Competition in the banking and financial services industry within our market area is intense. In our market area we compete with commercial banks, savings institutions, mortgage brokerage firms, credit unions, finance companies, mutual funds, insurance companies, and brokerage and investment banking firms operating locally and elsewhere. Many of these competitors have substantially greater resources and lending limits than we have and offer certain services that we do not or cannot provide. Our profitability depends upon our continued ability to successfully compete in our market area. The greater resources and broader range of deposit and loan products offered by our competition may limit our ability to increase our interest-earning assets and profitability. We expect competition to remain intense in the future as a result of legislative, regulatory and technological changes and the continuing trend of consolidation in the financial services industry. Technological advances, for example, have lowered barriers to entry, allowed banks to expand their geographic reach by providing services over the Internet and made it possible for non-depository institutions to offer products and services that traditionally have been provided by banks. Competition for deposits and the origination of loans could limit our ability to successfully implement our business plan, and could adversely affect our results of operations in the future.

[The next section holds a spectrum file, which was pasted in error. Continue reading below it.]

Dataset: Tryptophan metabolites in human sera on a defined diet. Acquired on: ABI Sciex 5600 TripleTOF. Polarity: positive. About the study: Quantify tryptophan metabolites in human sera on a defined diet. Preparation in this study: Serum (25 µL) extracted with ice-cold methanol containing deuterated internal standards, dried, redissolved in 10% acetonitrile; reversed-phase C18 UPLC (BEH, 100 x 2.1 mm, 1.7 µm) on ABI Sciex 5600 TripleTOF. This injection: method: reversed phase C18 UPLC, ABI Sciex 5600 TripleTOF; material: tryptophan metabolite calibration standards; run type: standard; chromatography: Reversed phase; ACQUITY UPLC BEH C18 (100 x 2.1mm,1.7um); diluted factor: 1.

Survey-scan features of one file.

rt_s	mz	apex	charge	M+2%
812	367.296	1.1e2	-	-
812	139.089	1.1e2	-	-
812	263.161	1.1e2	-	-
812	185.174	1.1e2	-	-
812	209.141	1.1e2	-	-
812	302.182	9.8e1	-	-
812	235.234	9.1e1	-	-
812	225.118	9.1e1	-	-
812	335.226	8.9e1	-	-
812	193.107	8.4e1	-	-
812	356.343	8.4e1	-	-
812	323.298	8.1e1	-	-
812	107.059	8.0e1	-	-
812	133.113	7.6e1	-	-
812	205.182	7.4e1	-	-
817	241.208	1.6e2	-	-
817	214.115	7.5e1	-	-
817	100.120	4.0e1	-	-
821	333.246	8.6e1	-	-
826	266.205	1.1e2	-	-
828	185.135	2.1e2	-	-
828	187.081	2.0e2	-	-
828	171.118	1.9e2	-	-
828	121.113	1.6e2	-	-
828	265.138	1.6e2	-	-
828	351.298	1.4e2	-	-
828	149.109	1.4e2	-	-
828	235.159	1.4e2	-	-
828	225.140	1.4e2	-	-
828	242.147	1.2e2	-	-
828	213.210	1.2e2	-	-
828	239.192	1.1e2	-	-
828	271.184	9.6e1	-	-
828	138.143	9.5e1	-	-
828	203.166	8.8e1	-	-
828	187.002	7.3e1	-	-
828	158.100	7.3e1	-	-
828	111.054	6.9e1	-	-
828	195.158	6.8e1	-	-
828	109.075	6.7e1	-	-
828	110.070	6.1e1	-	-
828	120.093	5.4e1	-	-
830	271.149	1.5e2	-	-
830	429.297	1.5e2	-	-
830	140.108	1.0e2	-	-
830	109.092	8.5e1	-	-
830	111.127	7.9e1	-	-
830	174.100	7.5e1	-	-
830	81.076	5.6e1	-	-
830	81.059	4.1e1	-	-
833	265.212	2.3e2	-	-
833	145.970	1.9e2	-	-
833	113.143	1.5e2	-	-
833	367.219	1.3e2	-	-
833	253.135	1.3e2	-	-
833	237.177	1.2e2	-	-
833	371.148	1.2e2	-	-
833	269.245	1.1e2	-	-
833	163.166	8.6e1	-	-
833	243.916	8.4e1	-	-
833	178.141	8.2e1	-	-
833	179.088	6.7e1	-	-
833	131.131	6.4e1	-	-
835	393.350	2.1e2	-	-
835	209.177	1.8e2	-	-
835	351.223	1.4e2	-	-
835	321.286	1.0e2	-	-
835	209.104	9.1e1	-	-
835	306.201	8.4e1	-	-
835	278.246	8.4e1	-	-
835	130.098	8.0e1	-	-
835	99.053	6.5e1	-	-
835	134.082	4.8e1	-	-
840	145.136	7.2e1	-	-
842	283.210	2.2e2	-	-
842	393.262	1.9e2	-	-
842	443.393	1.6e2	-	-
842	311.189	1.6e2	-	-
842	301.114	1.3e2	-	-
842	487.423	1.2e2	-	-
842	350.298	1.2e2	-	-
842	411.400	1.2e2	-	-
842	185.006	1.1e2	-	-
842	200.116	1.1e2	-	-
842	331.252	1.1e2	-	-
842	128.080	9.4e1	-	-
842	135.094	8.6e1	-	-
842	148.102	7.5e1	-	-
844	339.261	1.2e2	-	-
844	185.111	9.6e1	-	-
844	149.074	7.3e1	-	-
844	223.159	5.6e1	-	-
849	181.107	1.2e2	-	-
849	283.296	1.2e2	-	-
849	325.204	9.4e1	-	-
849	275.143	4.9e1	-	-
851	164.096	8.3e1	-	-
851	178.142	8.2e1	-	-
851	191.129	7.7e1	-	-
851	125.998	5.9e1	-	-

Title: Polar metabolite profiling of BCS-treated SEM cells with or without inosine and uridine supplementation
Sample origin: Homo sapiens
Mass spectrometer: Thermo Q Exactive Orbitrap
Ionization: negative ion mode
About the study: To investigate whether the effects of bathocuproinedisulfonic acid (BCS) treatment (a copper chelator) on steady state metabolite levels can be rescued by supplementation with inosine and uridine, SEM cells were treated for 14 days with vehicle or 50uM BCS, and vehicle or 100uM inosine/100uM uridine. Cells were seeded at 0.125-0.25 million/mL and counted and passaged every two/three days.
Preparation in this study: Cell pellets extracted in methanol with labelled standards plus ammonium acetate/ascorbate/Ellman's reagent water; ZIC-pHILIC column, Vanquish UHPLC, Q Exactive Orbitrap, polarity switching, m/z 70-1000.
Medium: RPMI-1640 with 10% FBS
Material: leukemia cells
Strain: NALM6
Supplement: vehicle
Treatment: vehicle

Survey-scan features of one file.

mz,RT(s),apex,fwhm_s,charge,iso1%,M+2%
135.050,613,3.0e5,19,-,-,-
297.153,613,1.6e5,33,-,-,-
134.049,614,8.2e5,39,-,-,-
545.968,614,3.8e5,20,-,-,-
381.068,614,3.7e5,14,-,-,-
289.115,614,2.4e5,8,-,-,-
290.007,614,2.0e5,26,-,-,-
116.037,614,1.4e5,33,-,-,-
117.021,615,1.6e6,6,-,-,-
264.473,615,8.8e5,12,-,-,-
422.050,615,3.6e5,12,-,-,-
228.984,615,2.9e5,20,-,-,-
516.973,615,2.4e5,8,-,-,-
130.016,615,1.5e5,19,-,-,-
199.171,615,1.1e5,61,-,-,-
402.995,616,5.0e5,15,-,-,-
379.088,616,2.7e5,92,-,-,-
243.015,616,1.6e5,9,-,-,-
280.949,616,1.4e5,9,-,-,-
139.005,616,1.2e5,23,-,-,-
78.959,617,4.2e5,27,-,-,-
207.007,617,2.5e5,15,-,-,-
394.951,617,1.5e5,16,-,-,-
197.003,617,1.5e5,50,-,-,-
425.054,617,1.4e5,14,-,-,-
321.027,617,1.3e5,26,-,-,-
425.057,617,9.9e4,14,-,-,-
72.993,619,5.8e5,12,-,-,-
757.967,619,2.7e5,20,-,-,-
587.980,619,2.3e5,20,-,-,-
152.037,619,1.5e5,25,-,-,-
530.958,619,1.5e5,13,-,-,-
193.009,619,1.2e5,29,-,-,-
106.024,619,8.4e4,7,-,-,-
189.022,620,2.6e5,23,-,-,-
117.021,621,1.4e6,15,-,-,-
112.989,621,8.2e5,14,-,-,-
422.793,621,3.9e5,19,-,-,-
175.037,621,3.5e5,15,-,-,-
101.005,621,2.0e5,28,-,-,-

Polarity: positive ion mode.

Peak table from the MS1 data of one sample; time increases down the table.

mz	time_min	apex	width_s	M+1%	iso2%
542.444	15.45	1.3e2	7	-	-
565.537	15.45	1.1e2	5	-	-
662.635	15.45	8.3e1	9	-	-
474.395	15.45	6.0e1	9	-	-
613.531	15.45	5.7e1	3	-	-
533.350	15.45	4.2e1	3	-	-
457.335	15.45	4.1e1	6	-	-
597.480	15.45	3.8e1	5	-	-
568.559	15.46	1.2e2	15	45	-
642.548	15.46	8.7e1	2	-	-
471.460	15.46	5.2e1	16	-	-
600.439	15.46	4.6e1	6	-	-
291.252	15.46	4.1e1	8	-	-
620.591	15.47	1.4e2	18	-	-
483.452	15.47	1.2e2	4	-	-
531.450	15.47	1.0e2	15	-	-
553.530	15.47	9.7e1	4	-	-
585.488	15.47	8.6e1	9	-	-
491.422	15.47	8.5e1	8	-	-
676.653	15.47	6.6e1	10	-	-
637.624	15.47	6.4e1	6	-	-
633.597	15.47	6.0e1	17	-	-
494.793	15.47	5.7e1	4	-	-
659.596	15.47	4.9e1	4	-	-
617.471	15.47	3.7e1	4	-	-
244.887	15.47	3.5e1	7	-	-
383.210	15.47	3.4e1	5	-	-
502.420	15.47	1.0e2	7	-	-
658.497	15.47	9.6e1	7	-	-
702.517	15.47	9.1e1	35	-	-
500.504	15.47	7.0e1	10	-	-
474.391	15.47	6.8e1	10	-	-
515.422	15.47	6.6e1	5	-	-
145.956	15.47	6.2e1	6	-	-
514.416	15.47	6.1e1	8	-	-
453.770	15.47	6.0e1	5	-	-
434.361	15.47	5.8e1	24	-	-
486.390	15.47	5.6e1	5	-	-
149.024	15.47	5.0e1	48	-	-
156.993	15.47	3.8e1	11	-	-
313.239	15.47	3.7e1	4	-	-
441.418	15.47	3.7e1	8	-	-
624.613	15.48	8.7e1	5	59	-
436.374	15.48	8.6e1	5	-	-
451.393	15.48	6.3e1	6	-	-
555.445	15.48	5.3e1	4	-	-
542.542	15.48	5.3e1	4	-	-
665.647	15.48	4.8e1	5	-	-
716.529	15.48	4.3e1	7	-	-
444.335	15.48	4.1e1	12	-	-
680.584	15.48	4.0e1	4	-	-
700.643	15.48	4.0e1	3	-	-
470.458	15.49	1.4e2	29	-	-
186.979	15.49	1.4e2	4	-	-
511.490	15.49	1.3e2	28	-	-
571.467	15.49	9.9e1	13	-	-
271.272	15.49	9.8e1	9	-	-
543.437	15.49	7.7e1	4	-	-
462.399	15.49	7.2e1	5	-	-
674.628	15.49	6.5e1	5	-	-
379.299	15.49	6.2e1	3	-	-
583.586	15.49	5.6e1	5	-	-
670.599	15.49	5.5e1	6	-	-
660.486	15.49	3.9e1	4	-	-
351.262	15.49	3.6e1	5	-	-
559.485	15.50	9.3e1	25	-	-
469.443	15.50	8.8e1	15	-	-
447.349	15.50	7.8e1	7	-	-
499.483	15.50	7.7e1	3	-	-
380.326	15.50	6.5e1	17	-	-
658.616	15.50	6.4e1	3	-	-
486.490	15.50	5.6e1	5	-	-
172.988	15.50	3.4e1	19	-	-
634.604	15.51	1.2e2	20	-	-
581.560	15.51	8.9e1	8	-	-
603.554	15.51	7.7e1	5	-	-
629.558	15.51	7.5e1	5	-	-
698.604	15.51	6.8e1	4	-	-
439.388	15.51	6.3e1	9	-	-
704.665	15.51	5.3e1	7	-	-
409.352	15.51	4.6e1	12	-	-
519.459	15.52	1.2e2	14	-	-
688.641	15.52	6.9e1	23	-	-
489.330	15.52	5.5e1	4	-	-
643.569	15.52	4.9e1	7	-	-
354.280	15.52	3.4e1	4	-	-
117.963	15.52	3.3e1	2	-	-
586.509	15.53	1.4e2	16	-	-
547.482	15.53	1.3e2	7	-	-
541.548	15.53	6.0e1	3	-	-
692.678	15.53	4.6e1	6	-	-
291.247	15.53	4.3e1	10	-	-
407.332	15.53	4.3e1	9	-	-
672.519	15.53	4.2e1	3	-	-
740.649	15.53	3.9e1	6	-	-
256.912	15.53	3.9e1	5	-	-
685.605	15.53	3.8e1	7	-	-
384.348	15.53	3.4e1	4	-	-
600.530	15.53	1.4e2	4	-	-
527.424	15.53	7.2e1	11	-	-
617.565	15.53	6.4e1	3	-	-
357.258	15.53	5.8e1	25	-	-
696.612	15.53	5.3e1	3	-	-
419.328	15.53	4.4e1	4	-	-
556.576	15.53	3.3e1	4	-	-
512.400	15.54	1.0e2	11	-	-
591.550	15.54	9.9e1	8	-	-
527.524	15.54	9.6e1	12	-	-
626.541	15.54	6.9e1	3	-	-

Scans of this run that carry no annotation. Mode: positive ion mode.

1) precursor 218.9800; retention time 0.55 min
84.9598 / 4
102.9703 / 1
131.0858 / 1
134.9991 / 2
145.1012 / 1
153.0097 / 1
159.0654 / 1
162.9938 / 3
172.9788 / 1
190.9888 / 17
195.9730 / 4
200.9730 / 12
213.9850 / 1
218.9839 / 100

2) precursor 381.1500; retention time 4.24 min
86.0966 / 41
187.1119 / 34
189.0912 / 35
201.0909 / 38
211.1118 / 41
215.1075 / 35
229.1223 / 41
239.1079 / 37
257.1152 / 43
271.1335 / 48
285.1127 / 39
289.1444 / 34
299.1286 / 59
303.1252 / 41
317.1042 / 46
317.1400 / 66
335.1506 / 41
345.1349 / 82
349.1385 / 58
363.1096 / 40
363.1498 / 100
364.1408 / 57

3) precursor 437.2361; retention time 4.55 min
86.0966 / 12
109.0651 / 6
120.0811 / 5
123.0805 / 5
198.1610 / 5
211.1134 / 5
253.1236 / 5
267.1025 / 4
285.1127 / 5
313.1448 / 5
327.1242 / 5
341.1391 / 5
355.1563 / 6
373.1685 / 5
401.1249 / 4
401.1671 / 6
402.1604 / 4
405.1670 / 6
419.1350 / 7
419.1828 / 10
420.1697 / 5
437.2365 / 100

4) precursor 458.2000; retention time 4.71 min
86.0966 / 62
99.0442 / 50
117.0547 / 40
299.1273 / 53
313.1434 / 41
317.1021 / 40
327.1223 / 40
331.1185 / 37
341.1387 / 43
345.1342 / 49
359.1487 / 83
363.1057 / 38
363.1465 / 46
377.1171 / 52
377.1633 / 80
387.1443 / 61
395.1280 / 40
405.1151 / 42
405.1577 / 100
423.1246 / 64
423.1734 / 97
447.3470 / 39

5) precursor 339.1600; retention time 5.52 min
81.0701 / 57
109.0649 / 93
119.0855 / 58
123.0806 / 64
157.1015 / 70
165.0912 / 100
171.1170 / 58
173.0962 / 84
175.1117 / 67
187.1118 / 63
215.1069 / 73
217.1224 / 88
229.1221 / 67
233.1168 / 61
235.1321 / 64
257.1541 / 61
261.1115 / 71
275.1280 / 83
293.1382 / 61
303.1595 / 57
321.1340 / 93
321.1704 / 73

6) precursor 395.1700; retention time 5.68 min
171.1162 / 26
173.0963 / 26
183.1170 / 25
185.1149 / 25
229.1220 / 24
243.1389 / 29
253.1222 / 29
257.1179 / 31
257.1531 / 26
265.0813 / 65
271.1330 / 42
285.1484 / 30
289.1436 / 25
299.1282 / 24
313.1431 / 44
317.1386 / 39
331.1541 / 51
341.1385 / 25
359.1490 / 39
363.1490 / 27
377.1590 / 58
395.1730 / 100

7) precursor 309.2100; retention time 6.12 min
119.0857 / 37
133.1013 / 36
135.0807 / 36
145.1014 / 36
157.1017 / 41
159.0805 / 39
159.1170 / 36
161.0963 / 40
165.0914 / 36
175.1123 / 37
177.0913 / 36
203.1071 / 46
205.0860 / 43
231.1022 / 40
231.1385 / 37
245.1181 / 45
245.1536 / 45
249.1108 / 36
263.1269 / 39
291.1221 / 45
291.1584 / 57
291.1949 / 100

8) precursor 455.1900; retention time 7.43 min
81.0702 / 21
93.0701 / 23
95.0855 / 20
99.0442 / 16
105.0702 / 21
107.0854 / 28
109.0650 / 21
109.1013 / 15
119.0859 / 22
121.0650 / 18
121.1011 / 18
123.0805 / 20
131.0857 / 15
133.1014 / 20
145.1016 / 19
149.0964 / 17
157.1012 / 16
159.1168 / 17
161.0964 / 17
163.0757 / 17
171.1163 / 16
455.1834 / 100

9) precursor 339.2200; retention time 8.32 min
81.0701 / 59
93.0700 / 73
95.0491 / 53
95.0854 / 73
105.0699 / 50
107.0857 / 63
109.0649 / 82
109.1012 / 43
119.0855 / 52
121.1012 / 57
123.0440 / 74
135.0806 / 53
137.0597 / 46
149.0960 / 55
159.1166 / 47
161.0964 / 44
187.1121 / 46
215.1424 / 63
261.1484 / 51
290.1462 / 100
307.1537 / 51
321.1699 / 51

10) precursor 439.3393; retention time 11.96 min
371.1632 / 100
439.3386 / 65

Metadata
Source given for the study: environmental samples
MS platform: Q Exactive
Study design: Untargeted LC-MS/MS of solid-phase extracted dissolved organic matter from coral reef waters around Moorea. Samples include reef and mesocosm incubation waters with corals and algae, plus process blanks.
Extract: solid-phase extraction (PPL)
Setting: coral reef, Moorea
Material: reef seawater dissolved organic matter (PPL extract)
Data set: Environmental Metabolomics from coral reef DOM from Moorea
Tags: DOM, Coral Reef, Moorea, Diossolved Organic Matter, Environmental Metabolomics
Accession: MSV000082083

A worsening of economic conditions could result in increases in our level of non-performing loans and/or reduce demand for our products and services, which could have an adverse effect on our results of operations.

Our markets have been adversely impacted by the severe national economic recession of 2008 and 2009. Recovery by many businesses has been impaired by lower consumer spending. If the Federal Reserve Board increases the federal funds rate, higher interest rates would likely result, which may reduce our loan originations, and housing markets and U.S. economic activity would be negatively affected.

Unlike larger financial institutions that are more geographically diversified, our profitability depends on the general economic conditions in the Baltimore, Maryland metropolitan area. Local economic conditions have a significant impact on our commercial real estate and construction and consumer loans, the ability of the borrowers to repay these loans and the value of the collateral securing these loans. Almost all of our loans are to borrowers located in the greater Baltimore, Maryland metropolitan area or secured by collateral located in the greater Baltimore, Maryland metropolitan area.

 

30


A further deterioration in economic conditions or a prolonged delay in economic recovery in the market areas we serve, in particular the greater Baltimore, Maryland metropolitan area, could result in the following consequences, any of which could have a material adverse effect on our business, financial condition, liquidity and results of operations:

 

    demand for our products and services may decline;

 

    loan delinquencies, problem assets and foreclosures may increase;